• Milly, P C., and Krista A Dunne, 2016: Potential evapotranspiration and continental drying. Nature Climate Change. DOI:10.1038/nclimate3046.
  • Berg, A., K. Findell, B. Lintner, A. Giannini, S. Seneviratne, B. van den Hurk, R. Lorenz, A. Pitman, S. Hagemann, A. Meier, F. Cheruy, A. Ducharne, S. Maleyshev, and P.C.D. Milly, 2016: Land-atmosphere feedbacks amplify aridity increase over land under global warming. Nature Clim. Change, DOI:10.1038/NCLIMATE3029.
  • Delworth, T.L., F. Zeng, A. Rosati, G. Vecchi, and A. Wittenberg, 2015: A link between the hiatus in global warming and North American drought. Journal of Climate. DOI: 10.1175/JCLI-D-14-00616.1
  • Jia, L., et al., 2015: Improved Seasonal Prediction of Temperature and Precipitation over Land in a High-Resolution GFDL Climate Model. J. Climate, 28, 2044-2062. DOI: 10.1175/JCLI-D-14-00112.1
  • Bollasina, M., Y. Ming, V. Ramaswamy, M. D. Schwarzkopf, and V. Naik, 2014: Contribution of Local and Remote Anthropogenic Aerosols to the 20th century Weakening of the South Asian Monsoon. Geophysical Research Letters, 41(2), DOI:10.1002/2013GL058183.
  • Delworth, T.L. and F. Zeng, 2014: Regional rainfall decline in Australia attributed to anthropogenic greenhouse gases and ozone levels.  Nature Geoscience. DOI: 10.1038/ngeo2201.
  • Krishnamurthy, L., and V Krishnamurthy, 2014: Decadal scale oscillations and trend in the Indian monsoon rainfall. Climate Dynamics, 43(1-2), DOI:10.1007/s00382-013-1870-1.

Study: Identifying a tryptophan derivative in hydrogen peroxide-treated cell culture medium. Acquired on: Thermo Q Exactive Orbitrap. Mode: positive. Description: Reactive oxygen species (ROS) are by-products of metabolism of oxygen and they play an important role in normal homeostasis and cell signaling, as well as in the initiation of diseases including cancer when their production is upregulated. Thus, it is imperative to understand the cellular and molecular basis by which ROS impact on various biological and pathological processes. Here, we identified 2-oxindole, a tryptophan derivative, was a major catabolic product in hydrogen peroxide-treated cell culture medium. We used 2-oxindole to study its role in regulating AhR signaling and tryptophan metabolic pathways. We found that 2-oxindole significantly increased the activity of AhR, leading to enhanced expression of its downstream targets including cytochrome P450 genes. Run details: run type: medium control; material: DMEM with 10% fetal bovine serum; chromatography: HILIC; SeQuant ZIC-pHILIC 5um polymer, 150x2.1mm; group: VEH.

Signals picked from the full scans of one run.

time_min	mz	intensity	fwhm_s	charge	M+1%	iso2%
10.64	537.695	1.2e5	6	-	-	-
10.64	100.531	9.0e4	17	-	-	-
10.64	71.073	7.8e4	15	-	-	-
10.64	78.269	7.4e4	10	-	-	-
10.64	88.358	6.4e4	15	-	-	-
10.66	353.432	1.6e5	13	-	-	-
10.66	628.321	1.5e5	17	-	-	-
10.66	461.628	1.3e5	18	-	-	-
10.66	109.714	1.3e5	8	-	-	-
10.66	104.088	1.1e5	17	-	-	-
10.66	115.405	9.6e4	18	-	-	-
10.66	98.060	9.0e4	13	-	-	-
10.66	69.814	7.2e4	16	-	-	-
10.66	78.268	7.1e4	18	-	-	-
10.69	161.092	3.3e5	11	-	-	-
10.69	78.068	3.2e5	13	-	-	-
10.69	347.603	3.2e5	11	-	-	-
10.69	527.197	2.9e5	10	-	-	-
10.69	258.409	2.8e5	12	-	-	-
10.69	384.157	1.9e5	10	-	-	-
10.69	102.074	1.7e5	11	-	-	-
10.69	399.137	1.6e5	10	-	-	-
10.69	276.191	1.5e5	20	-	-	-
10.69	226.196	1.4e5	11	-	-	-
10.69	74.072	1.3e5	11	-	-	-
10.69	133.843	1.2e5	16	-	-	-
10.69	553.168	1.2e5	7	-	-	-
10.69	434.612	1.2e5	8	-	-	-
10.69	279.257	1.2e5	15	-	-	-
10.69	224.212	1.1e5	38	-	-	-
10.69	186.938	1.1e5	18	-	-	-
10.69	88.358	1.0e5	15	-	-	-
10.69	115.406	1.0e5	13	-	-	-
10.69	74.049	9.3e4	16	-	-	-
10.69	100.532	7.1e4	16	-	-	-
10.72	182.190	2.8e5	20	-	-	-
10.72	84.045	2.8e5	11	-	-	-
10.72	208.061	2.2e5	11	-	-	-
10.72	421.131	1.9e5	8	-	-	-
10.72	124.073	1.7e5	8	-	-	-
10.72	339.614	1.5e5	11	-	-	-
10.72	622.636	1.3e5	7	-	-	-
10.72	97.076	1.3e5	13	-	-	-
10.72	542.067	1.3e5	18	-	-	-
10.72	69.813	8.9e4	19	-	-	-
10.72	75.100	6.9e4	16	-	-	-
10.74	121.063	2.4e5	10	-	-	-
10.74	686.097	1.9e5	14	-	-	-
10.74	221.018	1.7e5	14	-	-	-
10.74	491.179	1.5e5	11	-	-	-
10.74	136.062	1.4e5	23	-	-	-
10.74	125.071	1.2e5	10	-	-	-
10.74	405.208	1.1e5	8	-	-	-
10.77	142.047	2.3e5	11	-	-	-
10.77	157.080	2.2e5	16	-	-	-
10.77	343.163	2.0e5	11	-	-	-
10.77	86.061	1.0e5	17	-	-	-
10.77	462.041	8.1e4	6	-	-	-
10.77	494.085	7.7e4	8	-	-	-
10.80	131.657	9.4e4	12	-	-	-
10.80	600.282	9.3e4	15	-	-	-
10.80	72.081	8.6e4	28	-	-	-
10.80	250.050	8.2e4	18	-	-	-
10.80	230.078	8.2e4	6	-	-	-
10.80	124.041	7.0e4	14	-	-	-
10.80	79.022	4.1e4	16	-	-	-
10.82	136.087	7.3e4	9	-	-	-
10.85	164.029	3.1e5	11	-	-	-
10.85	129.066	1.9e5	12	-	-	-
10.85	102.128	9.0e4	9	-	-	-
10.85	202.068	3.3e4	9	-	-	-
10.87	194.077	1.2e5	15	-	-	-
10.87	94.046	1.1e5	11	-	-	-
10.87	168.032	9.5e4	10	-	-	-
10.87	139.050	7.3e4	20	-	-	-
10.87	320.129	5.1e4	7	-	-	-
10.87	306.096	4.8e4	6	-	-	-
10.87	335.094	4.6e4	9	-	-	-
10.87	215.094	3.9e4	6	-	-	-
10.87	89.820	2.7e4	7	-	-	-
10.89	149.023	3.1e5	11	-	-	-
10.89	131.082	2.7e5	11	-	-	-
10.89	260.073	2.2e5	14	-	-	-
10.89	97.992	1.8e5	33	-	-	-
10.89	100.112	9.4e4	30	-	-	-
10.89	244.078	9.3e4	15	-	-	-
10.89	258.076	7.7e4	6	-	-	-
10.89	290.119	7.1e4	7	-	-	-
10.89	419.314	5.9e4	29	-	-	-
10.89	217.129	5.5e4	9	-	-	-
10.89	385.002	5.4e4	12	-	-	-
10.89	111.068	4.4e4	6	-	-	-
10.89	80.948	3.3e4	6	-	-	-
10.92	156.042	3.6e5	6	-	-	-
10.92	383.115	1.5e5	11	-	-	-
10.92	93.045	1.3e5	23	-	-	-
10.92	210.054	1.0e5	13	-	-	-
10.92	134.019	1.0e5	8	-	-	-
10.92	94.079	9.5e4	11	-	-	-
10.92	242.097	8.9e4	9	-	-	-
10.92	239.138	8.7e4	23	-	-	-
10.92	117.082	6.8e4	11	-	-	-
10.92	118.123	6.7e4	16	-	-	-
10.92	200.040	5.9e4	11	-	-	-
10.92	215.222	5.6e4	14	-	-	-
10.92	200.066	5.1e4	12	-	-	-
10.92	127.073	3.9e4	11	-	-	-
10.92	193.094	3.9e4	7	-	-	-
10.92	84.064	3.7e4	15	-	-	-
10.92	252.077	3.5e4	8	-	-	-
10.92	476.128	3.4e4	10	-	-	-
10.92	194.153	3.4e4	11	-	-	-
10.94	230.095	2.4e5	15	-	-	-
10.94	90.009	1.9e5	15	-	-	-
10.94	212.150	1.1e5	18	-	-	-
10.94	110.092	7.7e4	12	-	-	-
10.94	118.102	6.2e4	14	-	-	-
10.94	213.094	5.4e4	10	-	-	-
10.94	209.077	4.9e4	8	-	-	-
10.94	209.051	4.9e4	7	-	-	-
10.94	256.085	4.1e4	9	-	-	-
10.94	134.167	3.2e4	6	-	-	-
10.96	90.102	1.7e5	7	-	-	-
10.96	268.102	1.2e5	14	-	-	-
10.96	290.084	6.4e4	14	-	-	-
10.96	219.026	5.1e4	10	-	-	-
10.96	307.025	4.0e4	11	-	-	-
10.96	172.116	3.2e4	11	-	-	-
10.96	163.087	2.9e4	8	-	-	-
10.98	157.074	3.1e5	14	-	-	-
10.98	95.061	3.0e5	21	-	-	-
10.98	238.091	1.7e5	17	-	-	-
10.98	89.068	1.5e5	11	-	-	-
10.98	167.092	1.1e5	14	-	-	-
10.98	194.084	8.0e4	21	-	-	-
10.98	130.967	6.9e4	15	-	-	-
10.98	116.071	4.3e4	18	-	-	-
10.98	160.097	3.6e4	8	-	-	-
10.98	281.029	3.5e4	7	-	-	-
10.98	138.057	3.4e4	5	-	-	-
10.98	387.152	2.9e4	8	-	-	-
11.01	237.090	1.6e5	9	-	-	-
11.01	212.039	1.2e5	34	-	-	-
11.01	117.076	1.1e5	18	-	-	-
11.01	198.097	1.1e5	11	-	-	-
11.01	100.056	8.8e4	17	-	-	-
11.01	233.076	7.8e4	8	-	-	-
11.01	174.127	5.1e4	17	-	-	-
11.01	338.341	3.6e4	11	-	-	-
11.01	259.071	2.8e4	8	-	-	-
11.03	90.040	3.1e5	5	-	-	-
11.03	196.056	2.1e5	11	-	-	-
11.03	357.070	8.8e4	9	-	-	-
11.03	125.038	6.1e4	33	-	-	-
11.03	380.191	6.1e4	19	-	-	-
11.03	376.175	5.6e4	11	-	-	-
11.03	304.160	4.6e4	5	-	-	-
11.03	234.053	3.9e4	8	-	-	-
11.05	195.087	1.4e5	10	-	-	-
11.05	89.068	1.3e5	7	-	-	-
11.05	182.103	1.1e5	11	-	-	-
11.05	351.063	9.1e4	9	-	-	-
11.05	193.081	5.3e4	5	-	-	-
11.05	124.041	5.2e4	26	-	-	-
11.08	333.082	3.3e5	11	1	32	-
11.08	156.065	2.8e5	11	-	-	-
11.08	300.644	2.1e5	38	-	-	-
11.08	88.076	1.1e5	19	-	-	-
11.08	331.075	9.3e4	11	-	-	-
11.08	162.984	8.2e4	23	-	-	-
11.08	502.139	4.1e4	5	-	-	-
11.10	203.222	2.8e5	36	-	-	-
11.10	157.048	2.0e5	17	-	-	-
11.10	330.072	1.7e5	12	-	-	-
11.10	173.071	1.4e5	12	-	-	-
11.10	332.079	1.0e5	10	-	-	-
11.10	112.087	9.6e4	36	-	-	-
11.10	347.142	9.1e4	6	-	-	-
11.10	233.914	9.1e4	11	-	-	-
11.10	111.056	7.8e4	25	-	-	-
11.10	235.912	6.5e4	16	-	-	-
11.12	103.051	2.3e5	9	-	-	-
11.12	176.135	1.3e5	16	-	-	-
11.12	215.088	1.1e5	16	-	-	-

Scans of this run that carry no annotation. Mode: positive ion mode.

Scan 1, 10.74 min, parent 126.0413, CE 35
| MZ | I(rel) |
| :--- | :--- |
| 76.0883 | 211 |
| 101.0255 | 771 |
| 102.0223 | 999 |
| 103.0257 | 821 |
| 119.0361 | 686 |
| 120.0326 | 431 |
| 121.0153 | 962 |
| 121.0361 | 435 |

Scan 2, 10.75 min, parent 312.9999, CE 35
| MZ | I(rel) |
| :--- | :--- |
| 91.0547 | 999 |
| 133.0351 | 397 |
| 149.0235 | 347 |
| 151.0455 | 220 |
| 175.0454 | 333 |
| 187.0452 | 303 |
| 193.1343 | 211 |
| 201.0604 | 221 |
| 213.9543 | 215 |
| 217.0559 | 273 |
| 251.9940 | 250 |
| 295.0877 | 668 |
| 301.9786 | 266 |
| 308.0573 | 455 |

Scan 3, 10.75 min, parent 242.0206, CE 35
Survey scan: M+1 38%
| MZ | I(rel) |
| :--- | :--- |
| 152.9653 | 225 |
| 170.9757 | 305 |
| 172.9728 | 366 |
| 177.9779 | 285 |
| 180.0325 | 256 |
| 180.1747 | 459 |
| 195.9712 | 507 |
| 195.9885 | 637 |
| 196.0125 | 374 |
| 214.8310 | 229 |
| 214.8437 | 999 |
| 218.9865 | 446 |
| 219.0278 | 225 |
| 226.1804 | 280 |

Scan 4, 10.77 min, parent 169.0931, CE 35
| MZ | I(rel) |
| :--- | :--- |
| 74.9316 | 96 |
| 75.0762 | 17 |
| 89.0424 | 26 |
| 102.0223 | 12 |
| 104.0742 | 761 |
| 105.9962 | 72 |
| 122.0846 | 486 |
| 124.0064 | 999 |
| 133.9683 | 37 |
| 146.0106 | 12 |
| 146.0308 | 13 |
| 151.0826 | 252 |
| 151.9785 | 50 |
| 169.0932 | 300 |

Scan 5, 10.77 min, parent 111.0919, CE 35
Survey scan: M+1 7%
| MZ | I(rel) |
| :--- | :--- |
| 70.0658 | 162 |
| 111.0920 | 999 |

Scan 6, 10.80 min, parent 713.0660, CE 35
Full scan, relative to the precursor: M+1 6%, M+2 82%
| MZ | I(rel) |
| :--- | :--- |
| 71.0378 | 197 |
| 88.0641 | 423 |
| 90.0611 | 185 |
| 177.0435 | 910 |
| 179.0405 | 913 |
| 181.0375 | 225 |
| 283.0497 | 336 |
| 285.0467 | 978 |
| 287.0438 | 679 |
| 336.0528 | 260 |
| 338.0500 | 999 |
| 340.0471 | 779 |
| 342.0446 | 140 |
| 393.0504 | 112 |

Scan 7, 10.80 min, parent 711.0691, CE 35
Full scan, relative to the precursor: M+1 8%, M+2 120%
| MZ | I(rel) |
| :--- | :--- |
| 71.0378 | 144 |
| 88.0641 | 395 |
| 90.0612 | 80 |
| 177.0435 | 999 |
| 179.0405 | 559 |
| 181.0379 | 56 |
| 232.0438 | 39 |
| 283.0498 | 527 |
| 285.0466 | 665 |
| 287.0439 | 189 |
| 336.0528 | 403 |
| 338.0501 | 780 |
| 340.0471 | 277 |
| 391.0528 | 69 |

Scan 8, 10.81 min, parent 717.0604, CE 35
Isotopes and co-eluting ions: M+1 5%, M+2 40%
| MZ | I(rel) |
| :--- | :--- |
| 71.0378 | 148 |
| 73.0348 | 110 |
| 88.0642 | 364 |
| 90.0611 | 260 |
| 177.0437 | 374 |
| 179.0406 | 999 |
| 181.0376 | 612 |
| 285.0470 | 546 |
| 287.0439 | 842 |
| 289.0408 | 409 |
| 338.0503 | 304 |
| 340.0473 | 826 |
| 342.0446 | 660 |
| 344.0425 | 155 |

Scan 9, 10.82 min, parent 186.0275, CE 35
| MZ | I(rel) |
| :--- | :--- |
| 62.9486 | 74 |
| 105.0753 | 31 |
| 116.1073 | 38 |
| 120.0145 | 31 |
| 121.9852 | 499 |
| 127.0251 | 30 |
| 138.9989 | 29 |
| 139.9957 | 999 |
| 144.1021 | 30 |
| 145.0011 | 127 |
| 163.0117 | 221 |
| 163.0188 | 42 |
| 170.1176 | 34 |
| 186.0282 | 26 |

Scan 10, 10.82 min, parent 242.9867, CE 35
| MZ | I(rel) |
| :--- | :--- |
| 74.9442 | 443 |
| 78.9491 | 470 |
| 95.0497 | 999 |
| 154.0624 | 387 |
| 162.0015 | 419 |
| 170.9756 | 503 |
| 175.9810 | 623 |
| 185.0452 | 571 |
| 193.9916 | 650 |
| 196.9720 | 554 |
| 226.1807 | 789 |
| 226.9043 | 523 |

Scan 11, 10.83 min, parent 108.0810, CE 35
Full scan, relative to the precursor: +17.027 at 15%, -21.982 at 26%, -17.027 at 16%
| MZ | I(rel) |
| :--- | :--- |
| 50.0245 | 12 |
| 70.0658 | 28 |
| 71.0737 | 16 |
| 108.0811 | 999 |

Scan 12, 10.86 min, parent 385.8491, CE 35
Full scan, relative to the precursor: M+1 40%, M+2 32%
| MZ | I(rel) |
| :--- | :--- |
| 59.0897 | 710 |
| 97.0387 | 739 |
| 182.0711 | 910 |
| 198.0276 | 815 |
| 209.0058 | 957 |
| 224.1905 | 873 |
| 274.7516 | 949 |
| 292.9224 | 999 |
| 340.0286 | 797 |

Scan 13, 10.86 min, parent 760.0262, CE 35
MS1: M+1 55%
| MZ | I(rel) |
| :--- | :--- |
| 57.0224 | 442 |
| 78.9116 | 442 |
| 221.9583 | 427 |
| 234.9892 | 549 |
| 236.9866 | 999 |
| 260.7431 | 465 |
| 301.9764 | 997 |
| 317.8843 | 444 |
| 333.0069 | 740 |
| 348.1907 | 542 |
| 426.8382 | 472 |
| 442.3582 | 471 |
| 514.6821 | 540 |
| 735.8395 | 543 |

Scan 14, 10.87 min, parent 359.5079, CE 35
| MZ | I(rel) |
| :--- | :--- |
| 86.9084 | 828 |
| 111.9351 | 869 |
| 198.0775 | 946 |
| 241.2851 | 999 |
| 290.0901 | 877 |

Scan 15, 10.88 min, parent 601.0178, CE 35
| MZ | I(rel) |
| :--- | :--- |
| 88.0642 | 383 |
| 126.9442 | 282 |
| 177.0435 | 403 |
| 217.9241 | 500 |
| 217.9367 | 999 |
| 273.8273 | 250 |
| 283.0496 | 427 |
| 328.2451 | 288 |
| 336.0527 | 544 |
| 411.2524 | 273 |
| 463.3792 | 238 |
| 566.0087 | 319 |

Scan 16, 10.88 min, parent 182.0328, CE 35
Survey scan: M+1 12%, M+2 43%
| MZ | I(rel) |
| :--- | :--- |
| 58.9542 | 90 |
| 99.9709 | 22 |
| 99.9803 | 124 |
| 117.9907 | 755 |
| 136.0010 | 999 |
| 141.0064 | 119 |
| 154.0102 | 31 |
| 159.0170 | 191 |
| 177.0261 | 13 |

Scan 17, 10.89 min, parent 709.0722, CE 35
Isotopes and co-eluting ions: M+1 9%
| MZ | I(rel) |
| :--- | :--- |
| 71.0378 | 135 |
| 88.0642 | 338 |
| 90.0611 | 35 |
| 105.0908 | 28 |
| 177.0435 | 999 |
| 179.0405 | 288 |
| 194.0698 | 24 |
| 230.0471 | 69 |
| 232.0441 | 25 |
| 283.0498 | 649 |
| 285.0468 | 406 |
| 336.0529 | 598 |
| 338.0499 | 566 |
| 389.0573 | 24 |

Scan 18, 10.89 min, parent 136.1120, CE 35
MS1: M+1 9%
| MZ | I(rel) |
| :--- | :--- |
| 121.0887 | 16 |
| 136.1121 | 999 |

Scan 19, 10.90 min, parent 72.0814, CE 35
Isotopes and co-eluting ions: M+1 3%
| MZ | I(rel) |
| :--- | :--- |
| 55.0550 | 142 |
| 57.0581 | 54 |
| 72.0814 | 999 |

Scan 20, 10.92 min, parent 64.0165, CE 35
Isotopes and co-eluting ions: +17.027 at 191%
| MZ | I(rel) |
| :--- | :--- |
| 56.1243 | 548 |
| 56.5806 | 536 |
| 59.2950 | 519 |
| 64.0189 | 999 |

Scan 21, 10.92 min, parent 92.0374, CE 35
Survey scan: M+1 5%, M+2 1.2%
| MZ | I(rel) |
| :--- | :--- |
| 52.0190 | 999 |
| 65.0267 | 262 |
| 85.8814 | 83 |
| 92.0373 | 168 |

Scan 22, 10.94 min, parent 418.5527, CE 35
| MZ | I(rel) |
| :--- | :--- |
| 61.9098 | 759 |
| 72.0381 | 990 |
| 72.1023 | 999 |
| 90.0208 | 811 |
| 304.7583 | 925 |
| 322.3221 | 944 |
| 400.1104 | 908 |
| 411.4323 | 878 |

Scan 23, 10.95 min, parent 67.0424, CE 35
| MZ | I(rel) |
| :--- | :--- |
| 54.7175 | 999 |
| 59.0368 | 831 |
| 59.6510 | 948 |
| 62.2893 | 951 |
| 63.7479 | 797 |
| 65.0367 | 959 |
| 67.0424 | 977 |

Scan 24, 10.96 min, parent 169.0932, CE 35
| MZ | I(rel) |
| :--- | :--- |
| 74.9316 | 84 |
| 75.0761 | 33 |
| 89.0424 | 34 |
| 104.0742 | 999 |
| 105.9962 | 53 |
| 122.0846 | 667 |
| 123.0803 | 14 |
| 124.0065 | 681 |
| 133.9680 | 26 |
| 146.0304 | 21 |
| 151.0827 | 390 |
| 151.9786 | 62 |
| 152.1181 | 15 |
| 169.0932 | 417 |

• Maloney, E, et al., and B. Wyman and M. Zhao, 2014: North American Climate in CMIP5 Experiments: Part III: Assessment of 21st Century Projections. Journal of Climate, 27(6), DOI:10.1175/JCLI-D-13-00273.1.
  • Kapnick, S B., and Thomas L Delworth, 2013: Controls of Global Snow Under a Changed Climate. Journal of Climate, 26(15), DOI:10.1175/JCLI-D-12-00528.1.
  • Bollasina, Massimo, Yi Ming, and V Ramaswamy, 2011: Anthropogenic aerosols and the weakening of the South
    Asian summer monsoon. Science, 334(6055), DOI:10.1126/science.1204994. Milly, P C., and Krista A Dunne, 2011: On the
    hydrologic adjustment of climate-model projections: The potential pitfall of potential evapotranspiration. Earth Interactions, 15(1), DOI:10.1175/2010EI363.1.
  • Findell, Kirsten L., and Thomas L Delworth, 2010: Impact of common sea surface temperature anomalies on global drought and pluvial frequency. Journal of Climate, 23(3), DOI:10.1175/2009JCLI3153.1.
  • Seager, R., N. Naik and G.A. Vecchi (2010): Thermodynamic and dynamic mechanisms for large-scale changes in the
    hydrological cycle in response to global warming. J. Climate, 23(17), 4670-4687 DOI:10.1175/2010JCLI3655.1
  • Milly, P C., J Betancourt, M Falkenmark, R M Hirsch, Z W Kundzewicz, D Lettenmaier, and R J Stouffer, 2008: Stationarity is dead: Whither water management? Science, 319(5863), DOI:10.1126/science.1151915.
  • Held, I.M., T. L. Delworth, J. Lu, K. L. Findell, and T. R. Knutson, 2005: Simulation of Sahel drought in the 20th and 21st centuries. Proceedings of the National Academy of Sciences, 102(50), DOI:10.1073/pnas.0509057102.